Fizz was the result of my own desire to help make graphics programming more approachable to the non-programmer. The library takes multiple design cues from the Adobe Flash display-list rendering model, while providing a collection of straightforward, minimal APIs that simplify and accelerate the process of making games and other interactive art.
Features of the library include:
Entityclasses, which define transient, spatial entities that interact in a scene.
EventEmitterclasses, which set up Fizz’s hierarchical event system.
Spritesheetclasses, whose APIs allow a user to draw static and animated entities in a scene.
Textboxclasses, which build on top of
Graphicto deliver custom on-canvas typography.
DisplayGridclasses, which allow entities to be nested and group hierarchically in a scene.
EntityPoolclass, which can manage a large collection of pre-allocated display entities that can be reused for improved performance.
Democlasses, which abstract all interactions with the Document Object Model and
RAFRendererclass, which leverages the browser’s
requestAnimationFrameAPI to synchronize canvas updates with the browser’s repaint timing.
Users can write event handlers that listen for and respond to events in a scene, including user input from a mouse or keyboard. The
Stage classes are responsible for quietly transforming DOM events into Fizz events in the context of a particular
Canvas. This includes translations of coordinates from document-space to canvas-space.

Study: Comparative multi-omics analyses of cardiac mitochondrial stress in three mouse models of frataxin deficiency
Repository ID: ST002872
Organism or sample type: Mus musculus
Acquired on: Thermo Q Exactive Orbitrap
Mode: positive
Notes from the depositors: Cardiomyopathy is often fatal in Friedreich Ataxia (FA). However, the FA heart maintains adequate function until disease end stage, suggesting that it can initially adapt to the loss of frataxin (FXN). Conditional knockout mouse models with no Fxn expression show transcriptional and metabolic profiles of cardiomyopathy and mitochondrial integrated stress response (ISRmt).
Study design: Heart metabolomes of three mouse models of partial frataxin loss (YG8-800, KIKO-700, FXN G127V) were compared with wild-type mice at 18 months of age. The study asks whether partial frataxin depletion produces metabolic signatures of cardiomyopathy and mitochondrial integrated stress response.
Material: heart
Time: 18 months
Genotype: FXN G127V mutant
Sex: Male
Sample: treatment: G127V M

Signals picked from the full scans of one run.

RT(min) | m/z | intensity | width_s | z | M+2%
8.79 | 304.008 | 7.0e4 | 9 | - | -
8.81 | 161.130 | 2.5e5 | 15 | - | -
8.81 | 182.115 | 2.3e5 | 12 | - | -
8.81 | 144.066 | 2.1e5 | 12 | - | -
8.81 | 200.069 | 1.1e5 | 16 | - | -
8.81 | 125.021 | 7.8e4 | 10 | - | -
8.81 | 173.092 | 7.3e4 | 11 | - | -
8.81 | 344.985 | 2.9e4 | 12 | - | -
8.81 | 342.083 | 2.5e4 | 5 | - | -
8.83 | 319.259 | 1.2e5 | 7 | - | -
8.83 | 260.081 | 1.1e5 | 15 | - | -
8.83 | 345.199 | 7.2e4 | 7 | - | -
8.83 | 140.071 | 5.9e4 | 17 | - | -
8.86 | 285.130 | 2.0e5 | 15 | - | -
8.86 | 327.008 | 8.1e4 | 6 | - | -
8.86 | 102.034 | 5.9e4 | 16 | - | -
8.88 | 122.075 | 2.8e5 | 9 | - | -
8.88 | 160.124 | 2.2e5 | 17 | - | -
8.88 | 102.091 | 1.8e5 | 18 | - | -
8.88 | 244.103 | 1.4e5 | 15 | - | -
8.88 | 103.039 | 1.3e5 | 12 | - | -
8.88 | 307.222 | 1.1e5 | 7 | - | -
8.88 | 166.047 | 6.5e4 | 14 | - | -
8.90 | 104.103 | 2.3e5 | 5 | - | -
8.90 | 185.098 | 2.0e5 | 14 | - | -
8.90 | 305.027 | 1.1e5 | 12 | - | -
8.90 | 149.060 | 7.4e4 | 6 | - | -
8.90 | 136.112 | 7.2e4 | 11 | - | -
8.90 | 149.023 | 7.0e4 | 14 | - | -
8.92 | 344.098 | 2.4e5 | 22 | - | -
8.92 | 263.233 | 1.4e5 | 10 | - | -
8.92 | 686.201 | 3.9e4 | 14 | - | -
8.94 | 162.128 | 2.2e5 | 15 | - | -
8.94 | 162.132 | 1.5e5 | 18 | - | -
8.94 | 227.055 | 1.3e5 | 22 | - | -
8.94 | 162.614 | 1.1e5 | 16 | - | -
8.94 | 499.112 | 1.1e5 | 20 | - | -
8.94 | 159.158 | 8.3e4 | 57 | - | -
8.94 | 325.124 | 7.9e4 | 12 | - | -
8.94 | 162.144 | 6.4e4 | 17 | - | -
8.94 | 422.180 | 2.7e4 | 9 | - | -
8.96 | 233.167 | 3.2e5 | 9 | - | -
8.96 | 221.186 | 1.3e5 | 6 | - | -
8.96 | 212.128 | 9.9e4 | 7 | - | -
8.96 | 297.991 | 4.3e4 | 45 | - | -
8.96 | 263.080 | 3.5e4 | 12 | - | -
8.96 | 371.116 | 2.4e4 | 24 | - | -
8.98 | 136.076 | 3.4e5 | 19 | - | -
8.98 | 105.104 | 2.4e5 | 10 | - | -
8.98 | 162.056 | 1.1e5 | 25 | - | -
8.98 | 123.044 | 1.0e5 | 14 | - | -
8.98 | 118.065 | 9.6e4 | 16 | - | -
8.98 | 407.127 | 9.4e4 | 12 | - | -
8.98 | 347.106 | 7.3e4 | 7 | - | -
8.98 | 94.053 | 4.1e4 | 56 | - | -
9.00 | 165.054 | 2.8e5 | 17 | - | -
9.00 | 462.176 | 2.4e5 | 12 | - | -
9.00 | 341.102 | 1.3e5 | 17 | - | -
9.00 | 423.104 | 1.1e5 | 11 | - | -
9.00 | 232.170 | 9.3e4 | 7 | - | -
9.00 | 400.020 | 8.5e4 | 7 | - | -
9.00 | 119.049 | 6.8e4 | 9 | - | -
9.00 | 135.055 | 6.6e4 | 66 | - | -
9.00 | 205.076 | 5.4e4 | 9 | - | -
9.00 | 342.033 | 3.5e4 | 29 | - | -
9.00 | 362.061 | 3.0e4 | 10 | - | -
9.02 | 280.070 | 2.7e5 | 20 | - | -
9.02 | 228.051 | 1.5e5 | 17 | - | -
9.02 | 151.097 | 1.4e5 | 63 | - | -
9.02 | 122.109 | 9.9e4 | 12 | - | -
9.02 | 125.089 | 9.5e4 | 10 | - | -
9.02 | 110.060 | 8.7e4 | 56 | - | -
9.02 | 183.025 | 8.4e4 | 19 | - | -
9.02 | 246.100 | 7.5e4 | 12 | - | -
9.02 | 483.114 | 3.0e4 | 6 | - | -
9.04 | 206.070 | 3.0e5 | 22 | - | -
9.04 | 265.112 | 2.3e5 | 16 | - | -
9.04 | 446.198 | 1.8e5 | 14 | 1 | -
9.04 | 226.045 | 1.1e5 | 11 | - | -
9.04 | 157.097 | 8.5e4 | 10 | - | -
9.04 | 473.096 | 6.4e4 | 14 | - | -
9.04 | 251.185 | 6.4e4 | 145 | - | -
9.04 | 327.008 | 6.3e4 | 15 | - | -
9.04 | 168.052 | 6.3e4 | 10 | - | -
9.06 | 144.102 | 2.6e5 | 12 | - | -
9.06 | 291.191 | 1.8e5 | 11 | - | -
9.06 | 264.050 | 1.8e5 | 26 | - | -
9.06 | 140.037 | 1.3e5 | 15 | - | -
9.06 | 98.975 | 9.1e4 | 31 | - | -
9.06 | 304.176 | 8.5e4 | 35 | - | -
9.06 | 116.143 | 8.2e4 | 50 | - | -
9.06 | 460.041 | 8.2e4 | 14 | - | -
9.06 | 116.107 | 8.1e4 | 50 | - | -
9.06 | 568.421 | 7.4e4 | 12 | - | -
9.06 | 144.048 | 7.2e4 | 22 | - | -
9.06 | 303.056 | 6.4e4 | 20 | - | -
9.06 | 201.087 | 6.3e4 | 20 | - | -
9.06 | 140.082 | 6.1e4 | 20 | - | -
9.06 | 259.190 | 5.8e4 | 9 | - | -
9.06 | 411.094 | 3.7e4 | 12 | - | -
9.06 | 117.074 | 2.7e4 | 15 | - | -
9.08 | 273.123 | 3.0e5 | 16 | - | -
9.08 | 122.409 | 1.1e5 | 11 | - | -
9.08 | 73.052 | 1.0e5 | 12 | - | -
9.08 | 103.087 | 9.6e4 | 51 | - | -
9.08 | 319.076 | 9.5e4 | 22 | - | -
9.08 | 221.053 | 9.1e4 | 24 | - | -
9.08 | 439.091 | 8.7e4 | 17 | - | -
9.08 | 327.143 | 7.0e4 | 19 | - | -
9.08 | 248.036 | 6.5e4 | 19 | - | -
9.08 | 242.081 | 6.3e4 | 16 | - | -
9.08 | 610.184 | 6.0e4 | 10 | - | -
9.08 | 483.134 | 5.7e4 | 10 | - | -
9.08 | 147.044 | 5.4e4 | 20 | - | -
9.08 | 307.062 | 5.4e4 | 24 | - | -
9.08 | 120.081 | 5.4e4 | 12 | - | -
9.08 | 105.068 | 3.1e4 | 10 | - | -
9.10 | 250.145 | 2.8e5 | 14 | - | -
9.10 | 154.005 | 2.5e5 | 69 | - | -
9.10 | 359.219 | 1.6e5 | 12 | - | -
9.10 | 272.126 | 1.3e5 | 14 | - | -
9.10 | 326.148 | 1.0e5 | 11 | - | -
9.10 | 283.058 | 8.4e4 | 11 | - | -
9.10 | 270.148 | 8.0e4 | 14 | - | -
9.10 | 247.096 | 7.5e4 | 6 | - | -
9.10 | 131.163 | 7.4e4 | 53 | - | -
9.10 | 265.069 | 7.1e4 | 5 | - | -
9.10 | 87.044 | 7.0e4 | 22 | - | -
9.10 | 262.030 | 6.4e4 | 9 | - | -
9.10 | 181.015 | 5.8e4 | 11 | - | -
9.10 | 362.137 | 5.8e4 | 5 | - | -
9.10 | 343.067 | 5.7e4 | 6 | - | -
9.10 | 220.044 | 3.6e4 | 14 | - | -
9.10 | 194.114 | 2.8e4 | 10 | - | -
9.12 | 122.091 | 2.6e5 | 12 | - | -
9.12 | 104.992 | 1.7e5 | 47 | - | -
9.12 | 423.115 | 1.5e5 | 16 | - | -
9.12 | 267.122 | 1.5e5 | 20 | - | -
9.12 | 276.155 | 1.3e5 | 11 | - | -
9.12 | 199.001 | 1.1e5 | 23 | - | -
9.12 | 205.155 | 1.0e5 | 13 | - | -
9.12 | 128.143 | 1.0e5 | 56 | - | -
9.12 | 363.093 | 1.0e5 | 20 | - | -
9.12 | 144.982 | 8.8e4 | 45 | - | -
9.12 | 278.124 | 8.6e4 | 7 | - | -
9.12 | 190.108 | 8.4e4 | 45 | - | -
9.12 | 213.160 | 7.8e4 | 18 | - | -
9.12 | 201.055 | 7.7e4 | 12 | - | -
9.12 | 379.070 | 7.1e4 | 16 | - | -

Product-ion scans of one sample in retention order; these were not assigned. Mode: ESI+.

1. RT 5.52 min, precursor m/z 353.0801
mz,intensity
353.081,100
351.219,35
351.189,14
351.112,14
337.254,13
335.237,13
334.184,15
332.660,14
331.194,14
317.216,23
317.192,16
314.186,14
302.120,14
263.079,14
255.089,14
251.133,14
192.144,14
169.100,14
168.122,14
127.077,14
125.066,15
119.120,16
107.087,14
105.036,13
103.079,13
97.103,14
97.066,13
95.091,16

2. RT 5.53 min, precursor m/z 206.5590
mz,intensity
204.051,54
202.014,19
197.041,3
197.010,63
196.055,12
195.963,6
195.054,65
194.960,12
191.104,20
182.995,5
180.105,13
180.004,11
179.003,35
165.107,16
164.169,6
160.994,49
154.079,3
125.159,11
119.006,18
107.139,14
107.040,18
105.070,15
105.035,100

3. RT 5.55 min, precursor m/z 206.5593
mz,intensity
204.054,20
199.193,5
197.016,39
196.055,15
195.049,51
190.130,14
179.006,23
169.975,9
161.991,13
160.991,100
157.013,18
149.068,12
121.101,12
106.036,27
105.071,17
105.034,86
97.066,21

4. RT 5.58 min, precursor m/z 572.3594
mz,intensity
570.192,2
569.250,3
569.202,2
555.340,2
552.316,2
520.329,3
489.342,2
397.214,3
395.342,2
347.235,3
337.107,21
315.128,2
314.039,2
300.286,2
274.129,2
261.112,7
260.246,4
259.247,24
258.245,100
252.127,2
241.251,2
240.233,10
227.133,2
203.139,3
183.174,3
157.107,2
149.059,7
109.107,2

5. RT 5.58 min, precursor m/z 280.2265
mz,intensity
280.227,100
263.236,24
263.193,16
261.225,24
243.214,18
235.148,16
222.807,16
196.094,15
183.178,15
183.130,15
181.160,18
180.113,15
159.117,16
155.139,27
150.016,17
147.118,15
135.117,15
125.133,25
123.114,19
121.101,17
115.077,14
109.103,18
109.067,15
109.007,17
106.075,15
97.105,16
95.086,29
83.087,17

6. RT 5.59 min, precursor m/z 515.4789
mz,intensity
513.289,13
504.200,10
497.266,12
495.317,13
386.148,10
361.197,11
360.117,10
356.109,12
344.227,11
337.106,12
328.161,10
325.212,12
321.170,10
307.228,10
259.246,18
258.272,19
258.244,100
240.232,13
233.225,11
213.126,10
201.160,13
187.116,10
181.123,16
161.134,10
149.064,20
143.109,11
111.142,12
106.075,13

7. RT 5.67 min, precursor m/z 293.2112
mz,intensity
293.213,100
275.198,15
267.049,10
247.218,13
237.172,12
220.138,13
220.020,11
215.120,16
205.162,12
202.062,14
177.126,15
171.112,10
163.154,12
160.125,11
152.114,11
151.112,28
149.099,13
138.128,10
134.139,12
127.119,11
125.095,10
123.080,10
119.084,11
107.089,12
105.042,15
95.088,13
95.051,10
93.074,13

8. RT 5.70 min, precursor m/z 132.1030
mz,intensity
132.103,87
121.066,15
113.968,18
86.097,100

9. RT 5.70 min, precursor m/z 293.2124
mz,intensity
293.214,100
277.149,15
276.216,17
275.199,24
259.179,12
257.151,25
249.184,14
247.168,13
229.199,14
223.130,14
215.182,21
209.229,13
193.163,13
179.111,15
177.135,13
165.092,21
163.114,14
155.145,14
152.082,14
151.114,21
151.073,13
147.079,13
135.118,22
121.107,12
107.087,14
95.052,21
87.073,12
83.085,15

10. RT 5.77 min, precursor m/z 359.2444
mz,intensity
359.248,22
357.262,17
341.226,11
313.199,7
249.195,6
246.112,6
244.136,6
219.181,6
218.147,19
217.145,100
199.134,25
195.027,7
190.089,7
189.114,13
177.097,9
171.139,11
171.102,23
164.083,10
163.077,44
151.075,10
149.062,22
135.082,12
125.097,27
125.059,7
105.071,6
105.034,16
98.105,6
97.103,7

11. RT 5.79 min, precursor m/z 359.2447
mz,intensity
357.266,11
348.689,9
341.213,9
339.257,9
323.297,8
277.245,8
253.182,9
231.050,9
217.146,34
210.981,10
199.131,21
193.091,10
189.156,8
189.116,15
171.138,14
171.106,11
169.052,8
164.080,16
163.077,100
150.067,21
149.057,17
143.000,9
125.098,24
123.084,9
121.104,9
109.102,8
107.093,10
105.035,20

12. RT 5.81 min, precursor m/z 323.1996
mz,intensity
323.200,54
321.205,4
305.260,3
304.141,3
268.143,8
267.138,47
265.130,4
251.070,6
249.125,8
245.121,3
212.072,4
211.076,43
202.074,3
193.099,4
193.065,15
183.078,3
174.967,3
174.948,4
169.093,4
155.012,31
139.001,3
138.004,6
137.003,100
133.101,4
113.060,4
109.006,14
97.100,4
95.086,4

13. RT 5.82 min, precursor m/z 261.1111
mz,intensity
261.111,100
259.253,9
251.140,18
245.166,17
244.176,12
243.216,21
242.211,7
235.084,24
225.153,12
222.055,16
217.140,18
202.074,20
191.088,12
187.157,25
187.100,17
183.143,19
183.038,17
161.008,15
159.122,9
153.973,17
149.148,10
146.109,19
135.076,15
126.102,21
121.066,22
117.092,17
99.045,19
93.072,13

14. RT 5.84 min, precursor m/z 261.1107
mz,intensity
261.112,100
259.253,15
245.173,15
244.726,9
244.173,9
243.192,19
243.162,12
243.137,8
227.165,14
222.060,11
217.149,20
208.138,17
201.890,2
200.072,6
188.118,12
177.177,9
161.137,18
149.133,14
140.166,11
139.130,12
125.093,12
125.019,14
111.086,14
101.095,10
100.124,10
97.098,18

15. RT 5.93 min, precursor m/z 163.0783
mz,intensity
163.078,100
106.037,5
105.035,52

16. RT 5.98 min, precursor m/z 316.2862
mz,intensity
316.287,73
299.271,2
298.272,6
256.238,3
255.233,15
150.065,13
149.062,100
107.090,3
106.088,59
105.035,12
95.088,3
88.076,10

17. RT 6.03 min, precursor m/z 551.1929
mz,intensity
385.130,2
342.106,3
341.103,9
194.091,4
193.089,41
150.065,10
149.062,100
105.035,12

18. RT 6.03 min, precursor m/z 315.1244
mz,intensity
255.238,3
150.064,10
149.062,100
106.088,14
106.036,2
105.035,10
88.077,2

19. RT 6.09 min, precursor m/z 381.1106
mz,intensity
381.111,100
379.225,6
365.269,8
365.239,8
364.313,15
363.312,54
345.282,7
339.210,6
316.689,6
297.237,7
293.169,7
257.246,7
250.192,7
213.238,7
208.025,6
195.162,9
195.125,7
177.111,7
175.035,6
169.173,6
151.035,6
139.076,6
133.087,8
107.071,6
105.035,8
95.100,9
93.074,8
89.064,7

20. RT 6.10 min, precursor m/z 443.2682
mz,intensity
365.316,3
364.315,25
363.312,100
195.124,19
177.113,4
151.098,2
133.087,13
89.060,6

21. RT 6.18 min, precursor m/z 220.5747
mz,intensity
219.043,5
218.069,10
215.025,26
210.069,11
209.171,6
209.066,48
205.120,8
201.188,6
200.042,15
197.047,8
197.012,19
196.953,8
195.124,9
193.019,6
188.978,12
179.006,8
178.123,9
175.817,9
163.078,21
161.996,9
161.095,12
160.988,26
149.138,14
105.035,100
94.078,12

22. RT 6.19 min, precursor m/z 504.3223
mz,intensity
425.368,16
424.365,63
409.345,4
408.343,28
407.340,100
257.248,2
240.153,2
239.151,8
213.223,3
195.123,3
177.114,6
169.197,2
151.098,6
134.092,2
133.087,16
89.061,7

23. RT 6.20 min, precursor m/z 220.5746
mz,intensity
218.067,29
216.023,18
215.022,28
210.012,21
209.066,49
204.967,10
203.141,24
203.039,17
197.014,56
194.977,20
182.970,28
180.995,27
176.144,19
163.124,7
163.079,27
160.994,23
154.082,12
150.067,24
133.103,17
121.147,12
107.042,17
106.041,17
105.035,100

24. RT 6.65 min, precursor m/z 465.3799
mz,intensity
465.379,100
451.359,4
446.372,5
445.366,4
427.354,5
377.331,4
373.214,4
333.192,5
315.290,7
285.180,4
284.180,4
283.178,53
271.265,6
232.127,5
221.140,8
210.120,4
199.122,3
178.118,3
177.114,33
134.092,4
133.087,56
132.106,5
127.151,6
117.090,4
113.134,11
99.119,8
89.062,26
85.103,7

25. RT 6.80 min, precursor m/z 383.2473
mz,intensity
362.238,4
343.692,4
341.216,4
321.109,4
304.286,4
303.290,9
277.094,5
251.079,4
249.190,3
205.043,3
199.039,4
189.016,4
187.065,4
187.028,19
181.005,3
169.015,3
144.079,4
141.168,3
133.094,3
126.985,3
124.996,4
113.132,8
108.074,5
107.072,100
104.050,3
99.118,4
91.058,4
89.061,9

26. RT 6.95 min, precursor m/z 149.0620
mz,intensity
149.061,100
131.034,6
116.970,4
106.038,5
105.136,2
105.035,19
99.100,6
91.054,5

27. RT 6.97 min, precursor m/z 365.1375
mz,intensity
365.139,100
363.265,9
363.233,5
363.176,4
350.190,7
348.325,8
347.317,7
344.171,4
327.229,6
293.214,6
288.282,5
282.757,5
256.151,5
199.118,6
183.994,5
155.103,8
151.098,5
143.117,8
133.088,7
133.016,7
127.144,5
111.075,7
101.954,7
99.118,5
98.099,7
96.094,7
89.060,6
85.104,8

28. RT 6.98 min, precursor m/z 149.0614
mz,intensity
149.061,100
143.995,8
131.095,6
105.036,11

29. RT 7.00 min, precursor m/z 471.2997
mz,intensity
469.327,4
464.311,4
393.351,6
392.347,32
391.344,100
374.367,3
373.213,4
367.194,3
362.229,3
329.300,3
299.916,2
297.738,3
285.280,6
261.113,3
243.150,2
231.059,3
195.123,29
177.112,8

Fizz entities can broadcast many events, including:
Fizz supports translation and scaling. It does not support entity rotation.
To support high frame rates with complex display-object graphs, Fizz automatically caches the visual state of each
DisplayGroup by storing bitmap information inside of offscreen
<canvas> elements; flags are used to mark changed objects as “dirty” between draw calls—allowing unchanged objects in the scene to be repainted quickly.
While writing Fizz, I followed a test-driven development strategy, using the open-source Jasmine test framework to define detailed specs for new classes and methods, and for describing the relationships between entities. The approach saved me many times from making mistakes or introducing insidious bugs. As I introduced new built-in functionality and new levels of abstraction, the level of effort needed to write new demos decreased substantially.
The default, minified Fizz distribution is ~50kB (12kB gzipped).